The harsh questioning came mostly from Republicans on the House Committee on Financial Services, while several Democrats were more forgiving of Geithner, who learned banks were manipulating the London interbank offered rate, or Libor, as far back as 2008.
British bank Barclays recently settled a case with regulators by agreeing to pay $450 million for attempting to manipulate the rate that is a benchmark rate for trillions of dollars of commercial and personal loans.
One of Geithner's lines of defense was that the Libor, which is set by a banking association in London, was a British problem.
At the time, a period in which he was president of the New York Federal Reserve, he alerted other regulators. The Fed at the time also forwarded a set of changes to the Libor process that would make it harder to manipulate, Geithner said.
"We gave them very specific detailed changes. If more of those would have been adopted sooner, you would have limited the risk," Geithner said.
Geithner's testimony centered on progress of the Financial Stability Oversight Council, specifically the second annual report on the council that was created by the Dodd-Frank financial overhaul bill.
Geithner said financial regulations have improved in the past two years. "We now have the ability to put the largest financial companies under enhanced supervision and prudential standards, whether they are banks or non-banks," Geithner said.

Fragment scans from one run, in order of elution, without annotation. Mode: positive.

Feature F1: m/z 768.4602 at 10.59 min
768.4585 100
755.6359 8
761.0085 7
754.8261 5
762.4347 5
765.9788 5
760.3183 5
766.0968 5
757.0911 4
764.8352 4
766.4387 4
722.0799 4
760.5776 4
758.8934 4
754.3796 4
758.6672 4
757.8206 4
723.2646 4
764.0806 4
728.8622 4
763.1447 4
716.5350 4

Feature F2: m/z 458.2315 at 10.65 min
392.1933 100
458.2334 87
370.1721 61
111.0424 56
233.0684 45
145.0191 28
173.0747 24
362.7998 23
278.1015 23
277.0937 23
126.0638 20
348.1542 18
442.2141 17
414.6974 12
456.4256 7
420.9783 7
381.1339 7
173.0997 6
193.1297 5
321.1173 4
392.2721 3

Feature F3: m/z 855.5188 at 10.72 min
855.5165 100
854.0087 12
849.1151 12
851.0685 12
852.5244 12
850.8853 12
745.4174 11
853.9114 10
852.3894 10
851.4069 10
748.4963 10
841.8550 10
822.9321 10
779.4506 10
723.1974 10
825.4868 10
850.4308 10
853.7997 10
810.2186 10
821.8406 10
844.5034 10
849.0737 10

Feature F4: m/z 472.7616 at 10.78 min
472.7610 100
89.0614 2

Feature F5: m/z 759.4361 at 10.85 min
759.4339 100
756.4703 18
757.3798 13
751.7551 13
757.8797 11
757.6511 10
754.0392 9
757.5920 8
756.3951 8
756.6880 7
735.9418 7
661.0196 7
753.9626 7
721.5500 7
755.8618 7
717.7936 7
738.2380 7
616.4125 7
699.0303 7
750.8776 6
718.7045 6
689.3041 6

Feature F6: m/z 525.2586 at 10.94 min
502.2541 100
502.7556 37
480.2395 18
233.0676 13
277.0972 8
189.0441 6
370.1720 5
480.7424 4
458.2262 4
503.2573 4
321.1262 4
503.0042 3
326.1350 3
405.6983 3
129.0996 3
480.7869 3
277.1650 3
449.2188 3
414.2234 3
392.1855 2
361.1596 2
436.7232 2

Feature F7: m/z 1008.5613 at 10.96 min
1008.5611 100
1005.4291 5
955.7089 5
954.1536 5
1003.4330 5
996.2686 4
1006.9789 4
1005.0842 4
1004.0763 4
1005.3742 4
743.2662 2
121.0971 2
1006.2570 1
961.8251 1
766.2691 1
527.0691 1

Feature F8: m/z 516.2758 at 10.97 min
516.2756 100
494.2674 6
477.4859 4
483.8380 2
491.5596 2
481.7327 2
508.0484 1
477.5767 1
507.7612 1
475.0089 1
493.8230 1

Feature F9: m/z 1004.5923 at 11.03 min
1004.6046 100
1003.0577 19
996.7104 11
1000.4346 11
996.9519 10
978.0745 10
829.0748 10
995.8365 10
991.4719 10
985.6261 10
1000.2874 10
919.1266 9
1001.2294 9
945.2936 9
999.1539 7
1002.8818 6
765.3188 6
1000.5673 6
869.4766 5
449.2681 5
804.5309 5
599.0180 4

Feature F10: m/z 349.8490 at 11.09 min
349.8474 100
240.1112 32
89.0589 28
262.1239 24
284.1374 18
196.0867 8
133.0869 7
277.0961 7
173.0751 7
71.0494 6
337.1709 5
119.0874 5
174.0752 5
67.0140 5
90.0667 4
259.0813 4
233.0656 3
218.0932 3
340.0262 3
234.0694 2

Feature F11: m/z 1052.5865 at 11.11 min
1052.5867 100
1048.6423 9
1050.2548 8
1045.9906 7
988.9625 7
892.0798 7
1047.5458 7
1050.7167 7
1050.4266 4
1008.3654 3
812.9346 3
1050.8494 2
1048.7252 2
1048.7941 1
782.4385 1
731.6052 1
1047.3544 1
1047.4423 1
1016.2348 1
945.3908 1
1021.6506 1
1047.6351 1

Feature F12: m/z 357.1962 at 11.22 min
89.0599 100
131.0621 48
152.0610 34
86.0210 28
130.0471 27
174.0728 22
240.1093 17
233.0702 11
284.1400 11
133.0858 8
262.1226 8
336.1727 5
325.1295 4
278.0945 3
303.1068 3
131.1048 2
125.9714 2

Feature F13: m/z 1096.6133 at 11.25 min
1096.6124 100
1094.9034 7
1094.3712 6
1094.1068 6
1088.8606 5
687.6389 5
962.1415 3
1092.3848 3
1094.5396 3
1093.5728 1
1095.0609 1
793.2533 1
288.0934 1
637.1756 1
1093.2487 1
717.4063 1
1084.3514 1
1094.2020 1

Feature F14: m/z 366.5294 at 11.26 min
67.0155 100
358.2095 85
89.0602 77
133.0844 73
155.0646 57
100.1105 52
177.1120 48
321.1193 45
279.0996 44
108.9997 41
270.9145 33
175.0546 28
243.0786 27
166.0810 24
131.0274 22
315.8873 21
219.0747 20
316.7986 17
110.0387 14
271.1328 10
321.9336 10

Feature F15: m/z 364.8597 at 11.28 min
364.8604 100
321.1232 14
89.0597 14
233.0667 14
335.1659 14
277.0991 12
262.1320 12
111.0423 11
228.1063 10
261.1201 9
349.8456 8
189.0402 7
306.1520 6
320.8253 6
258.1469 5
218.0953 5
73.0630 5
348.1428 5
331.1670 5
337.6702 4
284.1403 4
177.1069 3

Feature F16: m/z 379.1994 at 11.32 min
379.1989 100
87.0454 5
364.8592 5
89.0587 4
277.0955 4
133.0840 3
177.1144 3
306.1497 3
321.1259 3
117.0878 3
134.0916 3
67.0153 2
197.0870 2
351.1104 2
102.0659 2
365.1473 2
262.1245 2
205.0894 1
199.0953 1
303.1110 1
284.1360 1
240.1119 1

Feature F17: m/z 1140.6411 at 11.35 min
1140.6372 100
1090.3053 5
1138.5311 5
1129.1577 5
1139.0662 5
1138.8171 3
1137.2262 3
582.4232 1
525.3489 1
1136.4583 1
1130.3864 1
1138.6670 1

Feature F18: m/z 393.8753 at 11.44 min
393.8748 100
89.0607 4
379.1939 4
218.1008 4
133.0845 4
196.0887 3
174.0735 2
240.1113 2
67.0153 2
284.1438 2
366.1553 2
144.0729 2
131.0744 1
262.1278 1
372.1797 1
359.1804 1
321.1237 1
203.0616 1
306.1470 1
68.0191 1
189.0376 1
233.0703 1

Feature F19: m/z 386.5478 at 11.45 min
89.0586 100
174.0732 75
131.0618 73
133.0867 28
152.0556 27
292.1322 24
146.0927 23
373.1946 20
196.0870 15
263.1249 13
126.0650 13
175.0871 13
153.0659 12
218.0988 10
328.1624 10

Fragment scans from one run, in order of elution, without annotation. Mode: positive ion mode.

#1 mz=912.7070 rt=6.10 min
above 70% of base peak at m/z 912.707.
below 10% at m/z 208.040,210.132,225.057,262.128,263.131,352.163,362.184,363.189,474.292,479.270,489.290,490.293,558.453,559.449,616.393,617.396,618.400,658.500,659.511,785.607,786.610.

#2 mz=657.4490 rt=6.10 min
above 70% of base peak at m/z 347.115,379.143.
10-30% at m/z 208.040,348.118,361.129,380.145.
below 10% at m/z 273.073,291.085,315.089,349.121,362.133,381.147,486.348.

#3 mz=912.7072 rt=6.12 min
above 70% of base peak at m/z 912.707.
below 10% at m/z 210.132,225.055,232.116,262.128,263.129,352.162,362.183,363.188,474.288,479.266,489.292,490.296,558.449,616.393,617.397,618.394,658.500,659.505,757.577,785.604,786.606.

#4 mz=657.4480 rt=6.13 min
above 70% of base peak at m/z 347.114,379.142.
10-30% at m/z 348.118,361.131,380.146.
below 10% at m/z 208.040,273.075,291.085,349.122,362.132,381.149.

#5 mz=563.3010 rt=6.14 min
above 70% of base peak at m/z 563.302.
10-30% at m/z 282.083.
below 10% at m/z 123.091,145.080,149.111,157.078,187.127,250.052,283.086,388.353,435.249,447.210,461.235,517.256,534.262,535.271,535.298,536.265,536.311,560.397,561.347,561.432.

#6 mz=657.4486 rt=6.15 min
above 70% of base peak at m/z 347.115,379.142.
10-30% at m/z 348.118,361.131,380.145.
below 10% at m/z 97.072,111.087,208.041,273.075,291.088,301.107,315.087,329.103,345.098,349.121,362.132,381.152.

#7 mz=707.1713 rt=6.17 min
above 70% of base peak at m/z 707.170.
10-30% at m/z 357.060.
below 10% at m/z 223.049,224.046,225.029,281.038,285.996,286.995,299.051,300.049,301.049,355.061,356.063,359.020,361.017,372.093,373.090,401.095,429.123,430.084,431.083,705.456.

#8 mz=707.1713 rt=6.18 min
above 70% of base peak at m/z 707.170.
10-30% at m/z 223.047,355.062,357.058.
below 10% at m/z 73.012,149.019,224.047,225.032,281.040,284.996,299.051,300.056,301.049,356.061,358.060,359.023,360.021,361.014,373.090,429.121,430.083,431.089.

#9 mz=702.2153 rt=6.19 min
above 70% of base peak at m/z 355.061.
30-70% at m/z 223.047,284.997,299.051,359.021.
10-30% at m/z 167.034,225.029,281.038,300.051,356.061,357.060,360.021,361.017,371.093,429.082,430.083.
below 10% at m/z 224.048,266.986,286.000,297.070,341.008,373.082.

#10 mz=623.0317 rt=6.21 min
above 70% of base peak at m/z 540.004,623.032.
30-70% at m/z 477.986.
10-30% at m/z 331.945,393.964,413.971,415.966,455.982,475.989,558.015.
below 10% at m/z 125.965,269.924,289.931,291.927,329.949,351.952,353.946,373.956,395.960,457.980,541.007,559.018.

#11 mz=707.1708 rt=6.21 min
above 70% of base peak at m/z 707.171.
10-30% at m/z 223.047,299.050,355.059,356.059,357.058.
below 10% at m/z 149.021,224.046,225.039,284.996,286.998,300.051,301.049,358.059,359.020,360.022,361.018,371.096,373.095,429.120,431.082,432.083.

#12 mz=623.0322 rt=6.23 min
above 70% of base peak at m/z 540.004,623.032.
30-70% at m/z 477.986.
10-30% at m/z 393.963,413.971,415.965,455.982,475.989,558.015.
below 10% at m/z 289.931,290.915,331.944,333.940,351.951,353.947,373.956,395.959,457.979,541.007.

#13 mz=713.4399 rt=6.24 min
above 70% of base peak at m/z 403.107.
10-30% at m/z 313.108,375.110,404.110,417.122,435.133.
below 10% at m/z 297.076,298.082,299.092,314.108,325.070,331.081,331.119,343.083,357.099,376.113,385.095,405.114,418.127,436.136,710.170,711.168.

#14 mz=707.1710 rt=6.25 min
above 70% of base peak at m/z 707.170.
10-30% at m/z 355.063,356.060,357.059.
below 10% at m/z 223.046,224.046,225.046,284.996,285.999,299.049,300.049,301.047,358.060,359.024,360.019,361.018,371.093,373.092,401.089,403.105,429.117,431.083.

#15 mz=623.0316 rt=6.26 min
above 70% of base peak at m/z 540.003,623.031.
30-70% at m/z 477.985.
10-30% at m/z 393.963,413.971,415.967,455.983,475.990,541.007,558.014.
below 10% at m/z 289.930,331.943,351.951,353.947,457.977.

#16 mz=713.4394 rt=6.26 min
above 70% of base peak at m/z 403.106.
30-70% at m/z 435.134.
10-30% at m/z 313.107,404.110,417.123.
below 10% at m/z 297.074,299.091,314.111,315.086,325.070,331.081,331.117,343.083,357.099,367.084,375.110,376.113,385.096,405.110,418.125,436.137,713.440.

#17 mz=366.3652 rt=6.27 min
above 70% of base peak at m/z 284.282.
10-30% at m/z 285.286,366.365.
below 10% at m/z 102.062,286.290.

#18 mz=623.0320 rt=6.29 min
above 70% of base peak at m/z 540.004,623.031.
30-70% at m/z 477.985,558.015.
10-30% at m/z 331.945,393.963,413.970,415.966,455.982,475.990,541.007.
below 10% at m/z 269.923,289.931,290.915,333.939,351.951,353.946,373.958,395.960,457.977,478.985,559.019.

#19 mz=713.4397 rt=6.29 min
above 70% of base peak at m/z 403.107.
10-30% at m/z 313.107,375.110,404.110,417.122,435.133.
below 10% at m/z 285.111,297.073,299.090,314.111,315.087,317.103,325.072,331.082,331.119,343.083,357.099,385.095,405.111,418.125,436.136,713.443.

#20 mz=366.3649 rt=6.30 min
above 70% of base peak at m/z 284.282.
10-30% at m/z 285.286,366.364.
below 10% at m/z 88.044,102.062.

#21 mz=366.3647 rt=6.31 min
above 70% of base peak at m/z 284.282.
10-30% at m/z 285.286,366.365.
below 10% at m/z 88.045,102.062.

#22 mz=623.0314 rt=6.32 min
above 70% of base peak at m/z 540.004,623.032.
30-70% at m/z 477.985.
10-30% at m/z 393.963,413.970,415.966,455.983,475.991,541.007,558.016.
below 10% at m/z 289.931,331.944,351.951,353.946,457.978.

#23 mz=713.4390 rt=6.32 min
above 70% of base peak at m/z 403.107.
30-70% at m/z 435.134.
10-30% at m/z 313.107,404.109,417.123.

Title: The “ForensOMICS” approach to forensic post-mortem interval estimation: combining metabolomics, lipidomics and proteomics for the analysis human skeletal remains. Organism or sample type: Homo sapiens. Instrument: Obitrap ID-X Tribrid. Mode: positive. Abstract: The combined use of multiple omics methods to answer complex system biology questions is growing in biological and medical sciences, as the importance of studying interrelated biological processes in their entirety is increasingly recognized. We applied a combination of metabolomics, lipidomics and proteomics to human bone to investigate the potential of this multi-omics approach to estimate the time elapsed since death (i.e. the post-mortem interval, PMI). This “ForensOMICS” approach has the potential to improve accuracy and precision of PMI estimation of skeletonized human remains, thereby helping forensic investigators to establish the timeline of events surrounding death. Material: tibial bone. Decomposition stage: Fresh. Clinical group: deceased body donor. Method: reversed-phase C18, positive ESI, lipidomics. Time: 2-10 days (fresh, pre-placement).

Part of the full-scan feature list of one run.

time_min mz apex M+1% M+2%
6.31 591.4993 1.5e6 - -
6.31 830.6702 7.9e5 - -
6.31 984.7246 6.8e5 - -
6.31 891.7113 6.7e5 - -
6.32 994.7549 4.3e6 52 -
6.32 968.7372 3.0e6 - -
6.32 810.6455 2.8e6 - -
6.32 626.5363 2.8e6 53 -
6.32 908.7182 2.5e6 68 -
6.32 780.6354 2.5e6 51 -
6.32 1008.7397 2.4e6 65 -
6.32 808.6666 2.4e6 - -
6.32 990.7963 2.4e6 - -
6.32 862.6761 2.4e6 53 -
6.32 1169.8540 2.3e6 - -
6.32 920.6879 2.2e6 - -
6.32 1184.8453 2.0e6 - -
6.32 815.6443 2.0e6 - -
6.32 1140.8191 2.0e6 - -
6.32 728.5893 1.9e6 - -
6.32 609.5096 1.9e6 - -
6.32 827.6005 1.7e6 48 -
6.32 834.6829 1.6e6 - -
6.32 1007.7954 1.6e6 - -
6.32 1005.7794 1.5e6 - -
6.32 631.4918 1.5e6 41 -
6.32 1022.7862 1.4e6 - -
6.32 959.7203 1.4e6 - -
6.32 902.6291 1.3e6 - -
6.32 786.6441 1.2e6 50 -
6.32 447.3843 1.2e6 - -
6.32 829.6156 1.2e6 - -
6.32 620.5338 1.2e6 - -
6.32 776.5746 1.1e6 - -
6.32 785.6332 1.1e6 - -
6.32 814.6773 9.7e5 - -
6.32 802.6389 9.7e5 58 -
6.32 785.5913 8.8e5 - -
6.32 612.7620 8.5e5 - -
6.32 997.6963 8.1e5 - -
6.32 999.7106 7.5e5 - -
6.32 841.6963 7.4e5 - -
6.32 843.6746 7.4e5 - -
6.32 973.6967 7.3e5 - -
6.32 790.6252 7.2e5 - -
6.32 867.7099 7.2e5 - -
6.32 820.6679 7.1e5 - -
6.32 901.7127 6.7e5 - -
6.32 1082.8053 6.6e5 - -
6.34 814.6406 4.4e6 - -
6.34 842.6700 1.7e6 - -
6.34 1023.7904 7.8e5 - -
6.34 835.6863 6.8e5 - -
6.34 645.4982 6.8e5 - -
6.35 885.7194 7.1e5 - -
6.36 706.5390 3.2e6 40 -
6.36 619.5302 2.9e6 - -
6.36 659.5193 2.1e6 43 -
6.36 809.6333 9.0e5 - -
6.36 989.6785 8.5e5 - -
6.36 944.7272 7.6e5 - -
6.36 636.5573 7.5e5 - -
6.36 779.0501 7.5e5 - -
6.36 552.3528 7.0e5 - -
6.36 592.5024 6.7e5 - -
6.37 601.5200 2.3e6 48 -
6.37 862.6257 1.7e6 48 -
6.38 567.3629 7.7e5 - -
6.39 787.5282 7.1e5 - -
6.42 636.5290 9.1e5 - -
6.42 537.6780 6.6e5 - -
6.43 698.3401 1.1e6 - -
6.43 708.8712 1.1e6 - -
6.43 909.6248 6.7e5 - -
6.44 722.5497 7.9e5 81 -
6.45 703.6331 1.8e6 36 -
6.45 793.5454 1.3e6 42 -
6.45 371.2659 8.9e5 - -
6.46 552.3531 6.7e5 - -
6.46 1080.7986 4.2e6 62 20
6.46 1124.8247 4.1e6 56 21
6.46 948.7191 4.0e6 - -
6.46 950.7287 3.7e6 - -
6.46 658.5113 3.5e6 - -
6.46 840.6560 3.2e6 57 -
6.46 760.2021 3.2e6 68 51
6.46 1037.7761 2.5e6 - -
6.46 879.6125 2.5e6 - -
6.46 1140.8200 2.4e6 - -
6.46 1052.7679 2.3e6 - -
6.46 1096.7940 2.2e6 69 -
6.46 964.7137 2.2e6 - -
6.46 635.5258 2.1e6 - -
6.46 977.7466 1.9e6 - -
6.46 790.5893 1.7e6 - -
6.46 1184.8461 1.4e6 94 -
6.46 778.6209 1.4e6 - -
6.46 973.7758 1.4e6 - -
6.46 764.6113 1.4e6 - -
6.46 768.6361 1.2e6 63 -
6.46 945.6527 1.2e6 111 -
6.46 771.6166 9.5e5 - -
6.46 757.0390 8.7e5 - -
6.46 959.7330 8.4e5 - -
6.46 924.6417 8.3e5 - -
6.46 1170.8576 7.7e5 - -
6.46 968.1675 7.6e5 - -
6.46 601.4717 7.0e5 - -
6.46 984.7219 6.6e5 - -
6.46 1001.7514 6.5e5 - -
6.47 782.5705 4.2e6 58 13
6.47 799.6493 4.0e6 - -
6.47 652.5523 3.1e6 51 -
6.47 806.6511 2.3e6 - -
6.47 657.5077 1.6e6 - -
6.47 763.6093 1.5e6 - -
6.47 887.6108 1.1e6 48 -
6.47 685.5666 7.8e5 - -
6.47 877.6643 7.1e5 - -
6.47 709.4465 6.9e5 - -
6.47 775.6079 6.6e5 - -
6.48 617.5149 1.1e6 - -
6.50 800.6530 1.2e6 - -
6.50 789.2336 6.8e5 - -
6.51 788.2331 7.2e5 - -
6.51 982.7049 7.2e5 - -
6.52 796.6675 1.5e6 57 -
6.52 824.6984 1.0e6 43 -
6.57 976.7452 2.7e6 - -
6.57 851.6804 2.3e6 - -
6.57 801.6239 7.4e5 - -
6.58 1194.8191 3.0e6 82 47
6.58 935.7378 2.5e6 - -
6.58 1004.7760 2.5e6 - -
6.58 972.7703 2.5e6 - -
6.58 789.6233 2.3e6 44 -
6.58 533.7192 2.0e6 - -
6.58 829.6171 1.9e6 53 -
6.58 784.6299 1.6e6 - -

He said nine of the country's largest banks had submitted "living wills," that would serve as guides for orderly transitions, should any of them fail.
Republican lawmakers, however, centered questions on why Geithner did not pursue legal confrontations with banks over Libor manipulations, instead of addressing the issue with broader regulatory brushstrokes.
They wanted to know why Geithner did not charge any banks with a crime in 2008.
"What was being disclosed here was fraud," said Rep. Randy Neugebauer, R-Texas.
"We took the initiative to bring those concerns to the broader regulatory community. I believe we did the necessary and appropriate thing very early in the process," Geithner said.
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